Before we jump into the outcome of Florida’s 2020 Legislative Session, it is very important to note that the CDC has stated that gatherings of 50 or more people should be postponed for the next eight weeks. Bars, clubs, theaters and other places of public accommodation throughout the Sunshine State are being closed or their capacity and hours are being dramatically reduced. While these drastic government measures should inform your board’s decision to cancel or postpone meetings in your community, we would urge you to speak with association counsel prior to canceling or postponing your meetings.
Florida’s 2020 Regular Session ended last Friday, March 13, however, our lawmakers did not reach an agreement on the proposed $92 billion state budget. The budget is the only piece of legislation which legislators are required to pass each year no later than June 30. This means that Florida’s legislators will have to reconvene to pass the budget. Given the heightened concerns regarding COVID-19, some legislators have suggested the use of electronic voting to pass the budget.
We will be addressing the major bills impacting our CALL members in a series of separate alerts since there is a lot to discuss on each bill. In the first of the series, we are delighted to announce that SB 1084, the bill which takes the first step to rein in emotional support animal abuse, passed! We thank our HonestESA members who helped make this happen. The effective date of the bill is July 1, 2020.
This new law provides for the following:
- Amends Section 817.265 of the Florida Statutes. A person who falsifies information or written documentation or who knowingly provides fraudulent information or written documentation to obtain an emotional support animal (ESA) or otherwise knowingly and willfully misrepresents himself or herself as having a disability or a disability related need for an ESA commits a misdemeanor of the second degree as punishable under Chapter 775 of the Florida Statutes. In addition, a person convicted under this new law must also perform thirty (30) hours of community service for an organization that serves persons with disabilities or such other organization that the court determines is appropriate.
- Amends Section 456.072 of the Florida Statues. A health professional who provides information, including written documentation, indicating that a person has a disability or which documentation supports a person’s need for an ESA without personal knowledge of the person’s disability is subject to disciplinary action.
- Amends Section 760.27 of the Florida Statutes.
- Defines an ESA as “an animal that does not require training to do work, perform tasks, provide assistance, or provide therapeutic emotional support by virtue of its presence which alleviates one or more identified symptoms or effects of a person’s disability.”
- Allows associations to deny a reasonable accommodation request for an ESA if the animal being requested poses a “direct threat to the safety or health of others or poses a direct threat of physical damage to the property of others which threat cannot be reduced or eliminated by another reasonable accommodation.”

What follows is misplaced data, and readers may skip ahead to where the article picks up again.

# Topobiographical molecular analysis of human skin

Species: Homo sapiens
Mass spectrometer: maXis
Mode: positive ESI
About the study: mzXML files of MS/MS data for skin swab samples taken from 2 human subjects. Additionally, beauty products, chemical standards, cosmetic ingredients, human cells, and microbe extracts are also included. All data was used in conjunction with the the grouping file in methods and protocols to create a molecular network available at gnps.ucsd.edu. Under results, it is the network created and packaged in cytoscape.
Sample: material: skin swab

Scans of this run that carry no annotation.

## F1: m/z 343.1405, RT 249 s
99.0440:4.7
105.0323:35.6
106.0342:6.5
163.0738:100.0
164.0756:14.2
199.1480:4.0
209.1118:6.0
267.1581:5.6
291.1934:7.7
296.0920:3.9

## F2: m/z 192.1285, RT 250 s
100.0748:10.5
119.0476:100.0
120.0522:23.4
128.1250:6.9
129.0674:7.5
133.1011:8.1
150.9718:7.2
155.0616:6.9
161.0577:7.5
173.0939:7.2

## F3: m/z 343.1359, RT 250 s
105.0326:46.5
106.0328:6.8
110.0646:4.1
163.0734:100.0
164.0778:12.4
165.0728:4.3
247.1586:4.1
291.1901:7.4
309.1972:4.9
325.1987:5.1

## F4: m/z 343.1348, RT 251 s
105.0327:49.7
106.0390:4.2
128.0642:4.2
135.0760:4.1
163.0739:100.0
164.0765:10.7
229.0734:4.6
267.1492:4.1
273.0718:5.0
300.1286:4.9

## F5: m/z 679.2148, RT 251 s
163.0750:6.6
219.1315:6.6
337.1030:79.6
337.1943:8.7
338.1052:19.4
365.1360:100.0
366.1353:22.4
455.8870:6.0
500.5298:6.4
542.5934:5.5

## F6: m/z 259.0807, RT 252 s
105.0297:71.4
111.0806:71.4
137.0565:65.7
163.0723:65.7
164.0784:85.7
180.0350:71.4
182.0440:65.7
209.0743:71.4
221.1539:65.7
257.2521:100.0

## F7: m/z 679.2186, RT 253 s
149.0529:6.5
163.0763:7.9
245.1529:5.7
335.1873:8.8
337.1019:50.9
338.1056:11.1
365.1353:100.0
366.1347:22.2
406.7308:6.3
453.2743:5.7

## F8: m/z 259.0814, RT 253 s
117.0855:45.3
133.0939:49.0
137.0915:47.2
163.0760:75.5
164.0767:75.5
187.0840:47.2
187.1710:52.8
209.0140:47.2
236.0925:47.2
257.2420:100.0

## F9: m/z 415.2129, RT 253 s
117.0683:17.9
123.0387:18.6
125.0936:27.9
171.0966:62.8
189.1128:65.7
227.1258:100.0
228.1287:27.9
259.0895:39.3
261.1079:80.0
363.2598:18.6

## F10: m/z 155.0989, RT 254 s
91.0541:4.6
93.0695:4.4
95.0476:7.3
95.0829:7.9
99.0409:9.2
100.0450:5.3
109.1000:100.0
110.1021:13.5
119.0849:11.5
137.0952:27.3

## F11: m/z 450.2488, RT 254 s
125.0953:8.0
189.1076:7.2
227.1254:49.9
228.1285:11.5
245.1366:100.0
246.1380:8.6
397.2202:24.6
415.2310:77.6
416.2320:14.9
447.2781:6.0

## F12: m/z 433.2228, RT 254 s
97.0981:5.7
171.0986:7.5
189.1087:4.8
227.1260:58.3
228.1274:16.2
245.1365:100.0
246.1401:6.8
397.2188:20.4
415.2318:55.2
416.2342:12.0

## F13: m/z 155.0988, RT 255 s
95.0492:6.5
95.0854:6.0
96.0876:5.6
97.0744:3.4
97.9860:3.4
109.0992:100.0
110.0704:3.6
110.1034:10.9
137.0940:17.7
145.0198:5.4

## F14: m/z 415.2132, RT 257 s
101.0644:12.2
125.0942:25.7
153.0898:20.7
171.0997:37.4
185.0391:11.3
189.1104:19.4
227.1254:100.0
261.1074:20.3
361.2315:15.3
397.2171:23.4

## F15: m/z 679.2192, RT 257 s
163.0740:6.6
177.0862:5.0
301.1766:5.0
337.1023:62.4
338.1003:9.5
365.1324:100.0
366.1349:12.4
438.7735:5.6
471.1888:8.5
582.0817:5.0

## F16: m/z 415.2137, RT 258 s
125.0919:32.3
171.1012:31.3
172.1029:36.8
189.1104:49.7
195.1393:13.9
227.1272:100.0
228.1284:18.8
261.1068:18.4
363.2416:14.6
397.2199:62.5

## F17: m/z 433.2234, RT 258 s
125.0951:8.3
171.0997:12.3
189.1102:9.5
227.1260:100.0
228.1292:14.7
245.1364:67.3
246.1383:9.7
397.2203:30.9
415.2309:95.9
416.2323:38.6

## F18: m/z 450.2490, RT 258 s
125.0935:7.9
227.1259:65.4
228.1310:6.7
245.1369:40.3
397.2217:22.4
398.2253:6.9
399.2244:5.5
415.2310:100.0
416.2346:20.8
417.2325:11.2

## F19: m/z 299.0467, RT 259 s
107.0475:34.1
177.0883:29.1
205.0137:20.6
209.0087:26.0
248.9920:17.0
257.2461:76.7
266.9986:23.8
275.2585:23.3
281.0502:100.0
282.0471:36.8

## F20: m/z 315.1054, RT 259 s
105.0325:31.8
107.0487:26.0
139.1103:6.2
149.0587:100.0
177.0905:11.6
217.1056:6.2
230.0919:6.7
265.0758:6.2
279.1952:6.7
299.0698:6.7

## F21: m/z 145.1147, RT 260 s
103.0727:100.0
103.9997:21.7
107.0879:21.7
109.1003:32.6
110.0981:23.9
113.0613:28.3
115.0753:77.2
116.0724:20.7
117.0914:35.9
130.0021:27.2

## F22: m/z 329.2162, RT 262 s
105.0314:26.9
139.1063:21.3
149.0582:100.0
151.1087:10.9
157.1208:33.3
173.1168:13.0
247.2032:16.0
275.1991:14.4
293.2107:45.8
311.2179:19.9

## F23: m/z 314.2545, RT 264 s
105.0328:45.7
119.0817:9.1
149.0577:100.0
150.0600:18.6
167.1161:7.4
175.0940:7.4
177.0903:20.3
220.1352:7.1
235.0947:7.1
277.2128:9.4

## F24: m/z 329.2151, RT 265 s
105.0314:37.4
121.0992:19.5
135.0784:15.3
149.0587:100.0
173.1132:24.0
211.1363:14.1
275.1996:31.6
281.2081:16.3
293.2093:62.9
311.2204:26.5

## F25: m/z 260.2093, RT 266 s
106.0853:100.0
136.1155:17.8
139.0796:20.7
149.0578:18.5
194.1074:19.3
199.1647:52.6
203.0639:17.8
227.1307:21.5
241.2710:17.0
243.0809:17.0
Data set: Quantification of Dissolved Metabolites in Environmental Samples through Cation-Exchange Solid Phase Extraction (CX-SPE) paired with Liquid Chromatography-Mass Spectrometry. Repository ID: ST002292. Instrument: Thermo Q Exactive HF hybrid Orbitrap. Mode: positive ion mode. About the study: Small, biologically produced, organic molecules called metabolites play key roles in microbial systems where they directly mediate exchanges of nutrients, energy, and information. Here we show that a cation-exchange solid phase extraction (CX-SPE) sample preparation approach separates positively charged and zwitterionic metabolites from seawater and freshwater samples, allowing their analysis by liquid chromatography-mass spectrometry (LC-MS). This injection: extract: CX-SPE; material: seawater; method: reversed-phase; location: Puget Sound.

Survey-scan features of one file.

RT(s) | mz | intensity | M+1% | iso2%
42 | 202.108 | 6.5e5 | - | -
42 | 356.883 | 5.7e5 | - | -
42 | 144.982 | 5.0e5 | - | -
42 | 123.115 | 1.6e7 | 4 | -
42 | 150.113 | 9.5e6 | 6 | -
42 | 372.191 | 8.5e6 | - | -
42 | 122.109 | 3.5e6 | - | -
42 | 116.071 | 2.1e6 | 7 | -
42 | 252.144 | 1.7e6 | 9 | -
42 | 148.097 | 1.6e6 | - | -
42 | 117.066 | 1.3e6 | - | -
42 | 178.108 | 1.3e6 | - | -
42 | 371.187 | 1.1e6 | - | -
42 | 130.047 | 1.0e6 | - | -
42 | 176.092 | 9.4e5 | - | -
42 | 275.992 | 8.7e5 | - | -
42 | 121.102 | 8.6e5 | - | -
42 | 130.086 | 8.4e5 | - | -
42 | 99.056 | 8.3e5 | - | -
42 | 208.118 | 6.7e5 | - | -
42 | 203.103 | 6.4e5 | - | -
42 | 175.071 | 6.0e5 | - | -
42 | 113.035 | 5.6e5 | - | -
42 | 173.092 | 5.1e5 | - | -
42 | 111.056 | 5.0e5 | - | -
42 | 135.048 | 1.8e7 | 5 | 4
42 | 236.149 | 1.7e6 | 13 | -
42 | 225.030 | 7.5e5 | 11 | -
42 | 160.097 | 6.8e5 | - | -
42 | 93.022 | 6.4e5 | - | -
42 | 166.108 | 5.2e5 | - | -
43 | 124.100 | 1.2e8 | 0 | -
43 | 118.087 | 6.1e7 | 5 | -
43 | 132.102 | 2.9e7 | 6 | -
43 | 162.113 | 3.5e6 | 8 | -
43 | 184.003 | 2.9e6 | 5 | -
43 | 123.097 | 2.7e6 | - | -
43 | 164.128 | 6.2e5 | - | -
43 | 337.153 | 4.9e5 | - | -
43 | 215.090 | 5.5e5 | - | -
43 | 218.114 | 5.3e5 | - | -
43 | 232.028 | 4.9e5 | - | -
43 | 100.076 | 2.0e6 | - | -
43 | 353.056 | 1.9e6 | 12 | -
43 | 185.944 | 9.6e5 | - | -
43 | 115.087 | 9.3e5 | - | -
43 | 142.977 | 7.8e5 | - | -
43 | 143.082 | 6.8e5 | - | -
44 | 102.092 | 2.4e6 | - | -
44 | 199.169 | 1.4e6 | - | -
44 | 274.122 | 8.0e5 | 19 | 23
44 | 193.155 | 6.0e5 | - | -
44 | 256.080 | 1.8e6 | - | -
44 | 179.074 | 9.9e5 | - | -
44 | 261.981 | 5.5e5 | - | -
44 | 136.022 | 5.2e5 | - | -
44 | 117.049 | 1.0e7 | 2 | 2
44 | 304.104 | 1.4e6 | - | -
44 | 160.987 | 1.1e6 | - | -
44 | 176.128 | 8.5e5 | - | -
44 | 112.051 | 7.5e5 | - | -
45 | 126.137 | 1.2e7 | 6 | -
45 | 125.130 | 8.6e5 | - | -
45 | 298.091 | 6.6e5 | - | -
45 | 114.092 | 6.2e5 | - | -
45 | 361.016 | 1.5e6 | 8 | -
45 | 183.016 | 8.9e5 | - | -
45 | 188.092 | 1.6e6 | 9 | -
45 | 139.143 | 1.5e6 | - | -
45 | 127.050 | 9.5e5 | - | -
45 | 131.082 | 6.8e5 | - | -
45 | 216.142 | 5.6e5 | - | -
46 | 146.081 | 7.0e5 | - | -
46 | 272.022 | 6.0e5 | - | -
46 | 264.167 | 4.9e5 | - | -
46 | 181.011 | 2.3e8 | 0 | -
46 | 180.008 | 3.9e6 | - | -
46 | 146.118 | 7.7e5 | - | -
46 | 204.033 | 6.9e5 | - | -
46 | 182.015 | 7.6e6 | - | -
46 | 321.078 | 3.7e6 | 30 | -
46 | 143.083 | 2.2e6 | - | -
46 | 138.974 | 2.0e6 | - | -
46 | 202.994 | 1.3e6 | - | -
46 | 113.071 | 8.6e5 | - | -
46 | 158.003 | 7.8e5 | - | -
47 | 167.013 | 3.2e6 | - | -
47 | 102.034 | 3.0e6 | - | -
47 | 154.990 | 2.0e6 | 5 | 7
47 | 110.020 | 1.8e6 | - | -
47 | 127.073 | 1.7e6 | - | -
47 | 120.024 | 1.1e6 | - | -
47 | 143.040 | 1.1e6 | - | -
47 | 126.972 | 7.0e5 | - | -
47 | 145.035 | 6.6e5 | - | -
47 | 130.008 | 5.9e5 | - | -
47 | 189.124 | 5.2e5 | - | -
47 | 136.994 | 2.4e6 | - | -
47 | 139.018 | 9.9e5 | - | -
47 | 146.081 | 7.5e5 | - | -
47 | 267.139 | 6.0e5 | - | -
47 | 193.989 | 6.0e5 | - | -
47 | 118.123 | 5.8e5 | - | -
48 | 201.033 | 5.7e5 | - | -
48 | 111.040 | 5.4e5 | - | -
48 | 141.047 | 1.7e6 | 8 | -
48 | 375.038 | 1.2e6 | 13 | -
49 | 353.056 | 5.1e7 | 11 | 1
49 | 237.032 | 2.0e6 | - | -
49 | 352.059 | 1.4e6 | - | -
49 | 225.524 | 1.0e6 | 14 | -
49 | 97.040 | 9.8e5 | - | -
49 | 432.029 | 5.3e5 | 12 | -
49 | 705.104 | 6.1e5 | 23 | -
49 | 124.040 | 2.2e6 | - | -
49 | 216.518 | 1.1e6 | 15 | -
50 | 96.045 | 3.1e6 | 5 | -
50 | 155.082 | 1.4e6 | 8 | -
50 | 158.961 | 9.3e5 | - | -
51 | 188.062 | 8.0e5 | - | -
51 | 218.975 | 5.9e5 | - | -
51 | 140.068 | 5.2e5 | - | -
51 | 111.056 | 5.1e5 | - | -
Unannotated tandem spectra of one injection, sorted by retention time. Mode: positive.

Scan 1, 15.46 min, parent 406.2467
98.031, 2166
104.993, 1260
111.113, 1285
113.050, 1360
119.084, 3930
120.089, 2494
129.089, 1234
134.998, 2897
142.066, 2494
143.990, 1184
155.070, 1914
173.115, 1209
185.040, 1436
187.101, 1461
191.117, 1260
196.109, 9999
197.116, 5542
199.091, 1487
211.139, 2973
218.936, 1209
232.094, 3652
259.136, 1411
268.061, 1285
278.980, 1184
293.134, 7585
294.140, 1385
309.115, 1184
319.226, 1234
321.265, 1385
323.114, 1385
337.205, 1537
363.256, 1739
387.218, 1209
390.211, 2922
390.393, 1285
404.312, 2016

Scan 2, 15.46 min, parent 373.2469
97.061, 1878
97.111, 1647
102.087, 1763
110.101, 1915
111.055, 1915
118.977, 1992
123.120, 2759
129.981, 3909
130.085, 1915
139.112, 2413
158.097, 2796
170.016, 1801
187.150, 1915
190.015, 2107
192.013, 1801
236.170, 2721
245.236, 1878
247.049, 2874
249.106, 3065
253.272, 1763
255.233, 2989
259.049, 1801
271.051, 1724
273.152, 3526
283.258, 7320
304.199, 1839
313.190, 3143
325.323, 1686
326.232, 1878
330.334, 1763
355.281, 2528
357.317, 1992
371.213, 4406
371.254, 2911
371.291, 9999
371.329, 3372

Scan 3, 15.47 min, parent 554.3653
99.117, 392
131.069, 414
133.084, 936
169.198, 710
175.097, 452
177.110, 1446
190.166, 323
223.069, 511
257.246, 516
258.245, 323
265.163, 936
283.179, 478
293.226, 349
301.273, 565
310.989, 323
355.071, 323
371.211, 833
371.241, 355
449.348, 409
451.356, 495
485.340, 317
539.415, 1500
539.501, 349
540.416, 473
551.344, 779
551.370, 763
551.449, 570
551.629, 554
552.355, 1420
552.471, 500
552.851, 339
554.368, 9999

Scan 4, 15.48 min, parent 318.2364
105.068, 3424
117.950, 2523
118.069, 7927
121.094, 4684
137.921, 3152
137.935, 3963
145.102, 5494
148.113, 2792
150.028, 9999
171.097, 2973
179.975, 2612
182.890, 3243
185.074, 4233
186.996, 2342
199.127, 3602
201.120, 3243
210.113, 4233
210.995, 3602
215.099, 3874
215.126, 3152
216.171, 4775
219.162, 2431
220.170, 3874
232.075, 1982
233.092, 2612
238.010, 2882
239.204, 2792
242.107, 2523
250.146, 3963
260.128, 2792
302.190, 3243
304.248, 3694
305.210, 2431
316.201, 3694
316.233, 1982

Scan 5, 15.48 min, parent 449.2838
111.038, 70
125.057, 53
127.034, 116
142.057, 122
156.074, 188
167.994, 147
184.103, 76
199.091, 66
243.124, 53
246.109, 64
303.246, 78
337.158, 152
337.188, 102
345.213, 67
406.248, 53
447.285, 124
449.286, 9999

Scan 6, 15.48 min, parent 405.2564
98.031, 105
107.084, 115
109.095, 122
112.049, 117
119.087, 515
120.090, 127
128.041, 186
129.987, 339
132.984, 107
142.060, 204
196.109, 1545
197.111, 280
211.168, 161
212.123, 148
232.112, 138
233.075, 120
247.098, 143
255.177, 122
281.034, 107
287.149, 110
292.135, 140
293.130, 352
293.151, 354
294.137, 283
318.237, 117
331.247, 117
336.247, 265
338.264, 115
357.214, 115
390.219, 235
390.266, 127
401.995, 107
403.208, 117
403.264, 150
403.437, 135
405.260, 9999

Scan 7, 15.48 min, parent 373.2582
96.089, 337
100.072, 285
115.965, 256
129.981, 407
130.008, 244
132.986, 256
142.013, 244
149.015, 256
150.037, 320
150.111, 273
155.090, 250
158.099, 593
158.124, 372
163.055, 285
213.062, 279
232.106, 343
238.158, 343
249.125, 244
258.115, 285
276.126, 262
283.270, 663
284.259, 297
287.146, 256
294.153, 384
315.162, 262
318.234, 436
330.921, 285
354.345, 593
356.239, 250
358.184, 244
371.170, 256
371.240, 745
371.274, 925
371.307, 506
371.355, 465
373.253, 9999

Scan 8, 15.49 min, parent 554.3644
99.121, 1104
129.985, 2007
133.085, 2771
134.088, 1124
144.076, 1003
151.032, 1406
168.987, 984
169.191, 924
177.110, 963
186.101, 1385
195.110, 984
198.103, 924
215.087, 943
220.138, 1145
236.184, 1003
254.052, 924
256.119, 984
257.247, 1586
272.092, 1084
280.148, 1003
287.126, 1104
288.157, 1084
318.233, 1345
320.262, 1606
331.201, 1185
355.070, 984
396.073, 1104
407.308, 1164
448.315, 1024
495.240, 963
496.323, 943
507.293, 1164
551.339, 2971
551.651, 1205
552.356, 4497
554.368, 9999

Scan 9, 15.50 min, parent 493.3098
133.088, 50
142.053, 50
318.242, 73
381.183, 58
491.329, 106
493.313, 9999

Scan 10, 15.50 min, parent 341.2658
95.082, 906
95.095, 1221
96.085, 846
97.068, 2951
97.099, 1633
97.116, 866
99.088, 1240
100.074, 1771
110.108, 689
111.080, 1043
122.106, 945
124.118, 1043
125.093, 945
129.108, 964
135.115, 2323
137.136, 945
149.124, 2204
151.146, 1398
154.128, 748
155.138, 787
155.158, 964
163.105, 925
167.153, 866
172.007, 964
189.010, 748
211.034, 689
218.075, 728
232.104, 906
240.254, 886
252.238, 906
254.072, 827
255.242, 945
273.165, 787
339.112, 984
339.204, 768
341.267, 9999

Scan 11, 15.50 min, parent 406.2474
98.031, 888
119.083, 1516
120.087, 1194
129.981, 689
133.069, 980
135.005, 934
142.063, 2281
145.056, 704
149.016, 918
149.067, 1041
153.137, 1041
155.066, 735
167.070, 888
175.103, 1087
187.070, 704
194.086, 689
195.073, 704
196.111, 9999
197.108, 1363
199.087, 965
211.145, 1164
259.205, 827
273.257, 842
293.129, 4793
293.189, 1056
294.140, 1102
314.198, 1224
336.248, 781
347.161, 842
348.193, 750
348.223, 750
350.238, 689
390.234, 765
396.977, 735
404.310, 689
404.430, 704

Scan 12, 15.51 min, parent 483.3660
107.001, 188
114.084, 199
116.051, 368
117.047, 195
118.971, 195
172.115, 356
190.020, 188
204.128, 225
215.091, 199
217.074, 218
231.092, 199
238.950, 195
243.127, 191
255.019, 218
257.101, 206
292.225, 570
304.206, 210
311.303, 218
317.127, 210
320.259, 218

- Allows associations to request supporting information for the ESA if a person’s disability is not readily apparent.
- Clarifies that information which may support an ESA request may include: a determination of disability from any federal, state, or local government agency; receipt of disability benefits or services form any federal, state, or local government agency; proof of eligibility for housing assistance or a housing voucher received because of a disability; information from a health care practitioner (456.001, F.S.), a tele-health provider (456.47, F.S.) or any similarly licensed or certified practitioner or provider in good standing with his or her profession’s regulatory body in another state BUT only if such out-of-state practitioner has provided in-person care or services to the person on at least one occasion.
- The practitioner or provider of the supporting information must have personal knowledge of the person’s disability and must be acting within the scope of his or her practice.
- If a person requests more than one ESA, he or she must provide supporting information for each animal.
- The association may require proof that each ESA is properly licensed and vaccinated.
- The association may not require persons requesting an ESA to use a specific form and may not deny a request solely because a person did not follow the association’s routine method for providing supporting information.
- An ESA registration of any kind including an ID card, patch, vest, certificate, etc. is not by itself sufficient information to reliably establish that a person has a disability or a disability-related need for an ESA.
- Persons with ESAs are liable for any damage done to the premises or to another person by the ESA.